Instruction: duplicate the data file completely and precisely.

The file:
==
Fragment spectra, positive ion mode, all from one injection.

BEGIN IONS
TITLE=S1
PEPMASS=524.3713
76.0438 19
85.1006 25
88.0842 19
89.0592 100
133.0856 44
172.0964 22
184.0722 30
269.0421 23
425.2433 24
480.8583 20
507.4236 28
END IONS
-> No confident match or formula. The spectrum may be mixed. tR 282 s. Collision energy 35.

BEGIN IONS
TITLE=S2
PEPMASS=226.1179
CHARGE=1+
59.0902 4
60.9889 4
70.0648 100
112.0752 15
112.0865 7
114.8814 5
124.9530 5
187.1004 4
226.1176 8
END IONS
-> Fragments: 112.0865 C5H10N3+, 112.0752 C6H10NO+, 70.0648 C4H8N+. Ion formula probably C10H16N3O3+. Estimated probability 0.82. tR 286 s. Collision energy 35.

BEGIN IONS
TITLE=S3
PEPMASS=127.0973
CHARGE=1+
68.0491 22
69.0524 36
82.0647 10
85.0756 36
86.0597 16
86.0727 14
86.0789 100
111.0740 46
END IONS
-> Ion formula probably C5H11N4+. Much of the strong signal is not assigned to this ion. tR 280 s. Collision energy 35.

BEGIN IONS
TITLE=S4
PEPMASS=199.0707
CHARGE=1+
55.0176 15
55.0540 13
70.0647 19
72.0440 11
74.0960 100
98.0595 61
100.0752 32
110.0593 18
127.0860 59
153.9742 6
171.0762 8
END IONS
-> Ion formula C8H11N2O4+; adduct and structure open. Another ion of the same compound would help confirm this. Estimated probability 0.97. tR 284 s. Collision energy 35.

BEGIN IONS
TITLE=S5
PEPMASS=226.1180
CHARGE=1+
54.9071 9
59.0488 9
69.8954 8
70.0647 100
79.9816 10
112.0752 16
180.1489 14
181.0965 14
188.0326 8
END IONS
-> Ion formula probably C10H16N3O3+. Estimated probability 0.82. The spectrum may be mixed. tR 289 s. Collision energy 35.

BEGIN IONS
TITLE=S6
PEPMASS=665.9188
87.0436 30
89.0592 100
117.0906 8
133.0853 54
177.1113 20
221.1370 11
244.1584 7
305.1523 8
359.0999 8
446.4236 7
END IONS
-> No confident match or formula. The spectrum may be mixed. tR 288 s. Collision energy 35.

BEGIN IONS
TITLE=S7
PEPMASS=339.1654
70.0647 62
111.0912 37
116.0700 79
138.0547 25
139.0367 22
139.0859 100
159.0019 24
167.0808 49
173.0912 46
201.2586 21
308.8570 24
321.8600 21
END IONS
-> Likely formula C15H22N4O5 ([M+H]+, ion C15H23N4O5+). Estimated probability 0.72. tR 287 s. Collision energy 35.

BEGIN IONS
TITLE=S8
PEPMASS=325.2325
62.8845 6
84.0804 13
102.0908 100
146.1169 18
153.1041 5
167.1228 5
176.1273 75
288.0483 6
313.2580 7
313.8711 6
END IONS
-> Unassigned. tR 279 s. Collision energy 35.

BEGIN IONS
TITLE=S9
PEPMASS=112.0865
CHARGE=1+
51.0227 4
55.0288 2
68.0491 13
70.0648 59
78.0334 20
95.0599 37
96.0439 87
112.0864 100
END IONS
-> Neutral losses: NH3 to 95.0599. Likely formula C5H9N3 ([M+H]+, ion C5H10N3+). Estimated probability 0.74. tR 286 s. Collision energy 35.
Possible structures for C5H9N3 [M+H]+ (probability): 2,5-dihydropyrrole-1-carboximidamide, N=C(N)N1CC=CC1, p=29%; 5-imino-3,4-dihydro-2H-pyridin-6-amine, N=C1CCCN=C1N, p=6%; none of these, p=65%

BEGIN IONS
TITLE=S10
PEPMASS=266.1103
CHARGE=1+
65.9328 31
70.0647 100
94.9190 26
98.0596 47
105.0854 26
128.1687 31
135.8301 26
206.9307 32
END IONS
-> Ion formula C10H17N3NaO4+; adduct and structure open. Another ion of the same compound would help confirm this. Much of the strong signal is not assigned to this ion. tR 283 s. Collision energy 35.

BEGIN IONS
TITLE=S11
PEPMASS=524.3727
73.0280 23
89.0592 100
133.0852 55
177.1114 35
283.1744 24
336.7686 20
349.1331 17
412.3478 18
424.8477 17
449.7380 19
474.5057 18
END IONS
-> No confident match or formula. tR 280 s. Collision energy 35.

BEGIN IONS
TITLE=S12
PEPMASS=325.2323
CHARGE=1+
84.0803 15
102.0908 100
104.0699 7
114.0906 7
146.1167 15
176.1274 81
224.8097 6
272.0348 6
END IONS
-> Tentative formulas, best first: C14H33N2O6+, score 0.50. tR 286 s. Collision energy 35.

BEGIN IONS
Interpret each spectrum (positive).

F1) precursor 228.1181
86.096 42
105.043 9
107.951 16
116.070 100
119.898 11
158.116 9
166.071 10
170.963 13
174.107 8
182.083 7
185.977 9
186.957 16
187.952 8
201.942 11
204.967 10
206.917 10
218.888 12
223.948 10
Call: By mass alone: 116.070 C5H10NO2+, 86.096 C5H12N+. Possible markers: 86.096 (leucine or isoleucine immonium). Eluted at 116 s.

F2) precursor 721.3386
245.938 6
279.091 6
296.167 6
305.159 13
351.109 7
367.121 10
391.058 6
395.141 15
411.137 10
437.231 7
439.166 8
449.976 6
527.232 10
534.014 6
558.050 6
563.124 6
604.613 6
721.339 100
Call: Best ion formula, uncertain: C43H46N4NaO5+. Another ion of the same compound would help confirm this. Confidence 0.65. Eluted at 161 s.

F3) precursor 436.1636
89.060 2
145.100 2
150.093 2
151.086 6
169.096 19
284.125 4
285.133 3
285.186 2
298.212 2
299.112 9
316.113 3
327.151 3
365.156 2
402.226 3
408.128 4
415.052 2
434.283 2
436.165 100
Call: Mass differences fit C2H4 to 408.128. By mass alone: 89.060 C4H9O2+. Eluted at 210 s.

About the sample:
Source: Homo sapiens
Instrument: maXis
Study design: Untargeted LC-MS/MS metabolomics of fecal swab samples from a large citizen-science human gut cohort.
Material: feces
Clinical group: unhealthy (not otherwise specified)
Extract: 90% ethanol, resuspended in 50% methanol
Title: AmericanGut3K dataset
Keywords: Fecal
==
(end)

Fragment spectra, positive ion mode, all from one injection.

BEGIN IONS
TITLE=S1
PEPMASS=524.3713
76.0438 19
85.1006 25
88.0842 19
89.0592 100
133.0856 44
172.0964 22
184.0722 30
269.0421 23
425.2433 24
480.8583 20
507.4236 28
END IONS
-> No confident match or formula. The spectrum may be mixed. tR 282 s. Collision energy 35.

BEGIN IONS
TITLE=S2
PEPMASS=226.1179
CHARGE=1+
59.0902 4
60.9889 4
70.0648 100
112.0752 15
112.0865 7
114.8814 5
124.9530 5
187.1004 4
226.1176 8
END IONS
-> Fragments: 112.0865 C5H10N3+, 112.0752 C6H10NO+, 70.0648 C4H8N+. Ion formula probably C10H16N3O3+. Estimated probability 0.82. tR 286 s. Collision energy 35.

BEGIN IONS
TITLE=S3
PEPMASS=127.0973
CHARGE=1+
68.0491 22
69.0524 36
82.0647 10
85.0756 36
86.0597 16
86.0727 14
86.0789 100
111.0740 46
END IONS
-> Ion formula probably C5H11N4+. Much of the strong signal is not assigned to this ion. tR 280 s. Collision energy 35.

BEGIN IONS
TITLE=S4
PEPMASS=199.0707
CHARGE=1+
55.0176 15
55.0540 13
70.0647 19
72.0440 11
74.0960 100
98.0595 61
100.0752 32
110.0593 18
127.0860 59
153.9742 6
171.0762 8
END IONS
-> Ion formula C8H11N2O4+; adduct and structure open. Another ion of the same compound would help confirm this. Estimated probability 0.97. tR 284 s. Collision energy 35.

BEGIN IONS
TITLE=S5
PEPMASS=226.1180
CHARGE=1+
54.9071 9
59.0488 9
69.8954 8
70.0647 100
79.9816 10
112.0752 16
180.1489 14
181.0965 14
188.0326 8
END IONS
-> Ion formula probably C10H16N3O3+. Estimated probability 0.82. The spectrum may be mixed. tR 289 s. Collision energy 35.

BEGIN IONS
TITLE=S6
PEPMASS=665.9188
87.0436 30
89.0592 100
117.0906 8
133.0853 54
177.1113 20
221.1370 11
244.1584 7
305.1523 8
359.0999 8
446.4236 7
END IONS
-> No confident match or formula. The spectrum may be mixed. tR 288 s. Collision energy 35.

BEGIN IONS
TITLE=S7
PEPMASS=339.1654
70.0647 62
111.0912 37
116.0700 79
138.0547 25
139.0367 22
139.0859 100
159.0019 24
167.0808 49
173.0912 46
201.2586 21
308.8570 24
321.8600 21
END IONS
-> Likely formula C15H22N4O5 ([M+H]+, ion C15H23N4O5+). Estimated probability 0.72. tR 287 s. Collision energy 35.

BEGIN IONS
TITLE=S8
PEPMASS=325.2325
62.8845 6
84.0804 13
102.0908 100
146.1169 18
153.1041 5
167.1228 5
176.1273 75
288.0483 6
313.2580 7
313.8711 6
END IONS
-> Unassigned. tR 279 s. Collision energy 35.

BEGIN IONS
TITLE=S9
PEPMASS=112.0865
CHARGE=1+
51.0227 4
55.0288 2
68.0491 13
70.0648 59
78.0334 20
95.0599 37
96.0439 87
112.0864 100
END IONS
-> Neutral losses: NH3 to 95.0599. Likely formula C5H9N3 ([M+H]+, ion C5H10N3+). Estimated probability 0.74. tR 286 s. Collision energy 35.
Possible structures for C5H9N3 [M+H]+ (probability): 2,5-dihydropyrrole-1-carboximidamide, N=C(N)N1CC=CC1, p=29%; 5-imino-3,4-dihydro-2H-pyridin-6-amine, N=C1CCCN=C1N, p=6%; none of these, p=65%

BEGIN IONS
TITLE=S10
PEPMASS=266.1103
CHARGE=1+
65.9328 31
70.0647 100
94.9190 26
98.0596 47
105.0854 26
128.1687 31
135.8301 26
206.9307 32
END IONS
-> Ion formula C10H17N3NaO4+; adduct and structure open. Another ion of the same compound would help confirm this. Much of the strong signal is not assigned to this ion. tR 283 s. Collision energy 35.

BEGIN IONS
TITLE=S11
PEPMASS=524.3727
73.0280 23
89.0592 100
133.0852 55
177.1114 35
283.1744 24
336.7686 20
349.1331 17
412.3478 18
424.8477 17
449.7380 19
474.5057 18
END IONS
-> No confident match or formula. tR 280 s. Collision energy 35.

BEGIN IONS
TITLE=S12
PEPMASS=325.2323
CHARGE=1+
84.0803 15
102.0908 100
104.0699 7
114.0906 7
146.1167 15
176.1274 81
224.8097 6
272.0348 6
END IONS
-> Tentative formulas, best first: C14H33N2O6+, score 0.50. tR 286 s. Collision energy 35.

BEGIN IONS
Interpret each spectrum (positive).

F1) precursor 228.1181
86.096 42
105.043 9
107.951 16
116.070 100
119.898 11
158.116 9
166.071 10
170.963 13
174.107 8
182.083 7
185.977 9
186.957 16
187.952 8
201.942 11
204.967 10
206.917 10
218.888 12
223.948 10
Call: By mass alone: 116.070 C5H10NO2+, 86.096 C5H12N+. Possible markers: 86.096 (leucine or isoleucine immonium). Eluted at 116 s.

F2) precursor 721.3386
245.938 6
279.091 6
296.167 6
305.159 13
351.109 7
367.121 10
391.058 6
395.141 15
411.137 10
437.231 7
439.166 8
449.976 6
527.232 10
534.014 6
558.050 6
563.124 6
604.613 6
721.339 100
Call: Best ion formula, uncertain: C43H46N4NaO5+. Another ion of the same compound would help confirm this. Confidence 0.65. Eluted at 161 s.

F3) precursor 436.1636
89.060 2
145.100 2
150.093 2
151.086 6
169.096 19
284.125 4
285.133 3
285.186 2
298.212 2
299.112 9
316.113 3
327.151 3
365.156 2
402.226 3
408.128 4
415.052 2
434.283 2
436.165 100
Call: Mass differences fit C2H4 to 408.128. By mass alone: 89.060 C4H9O2+. Eluted at 210 s.

About the sample:
Source: Homo sapiens
Instrument: maXis
Study design: Untargeted LC-MS/MS metabolomics of fecal swab samples from a large citizen-science human gut cohort.
Material: feces
Clinical group: unhealthy (not otherwise specified)
Extract: 90% ethanol, resuspended in 50% methanol
Title: AmericanGut3K dataset
Keywords: Fecal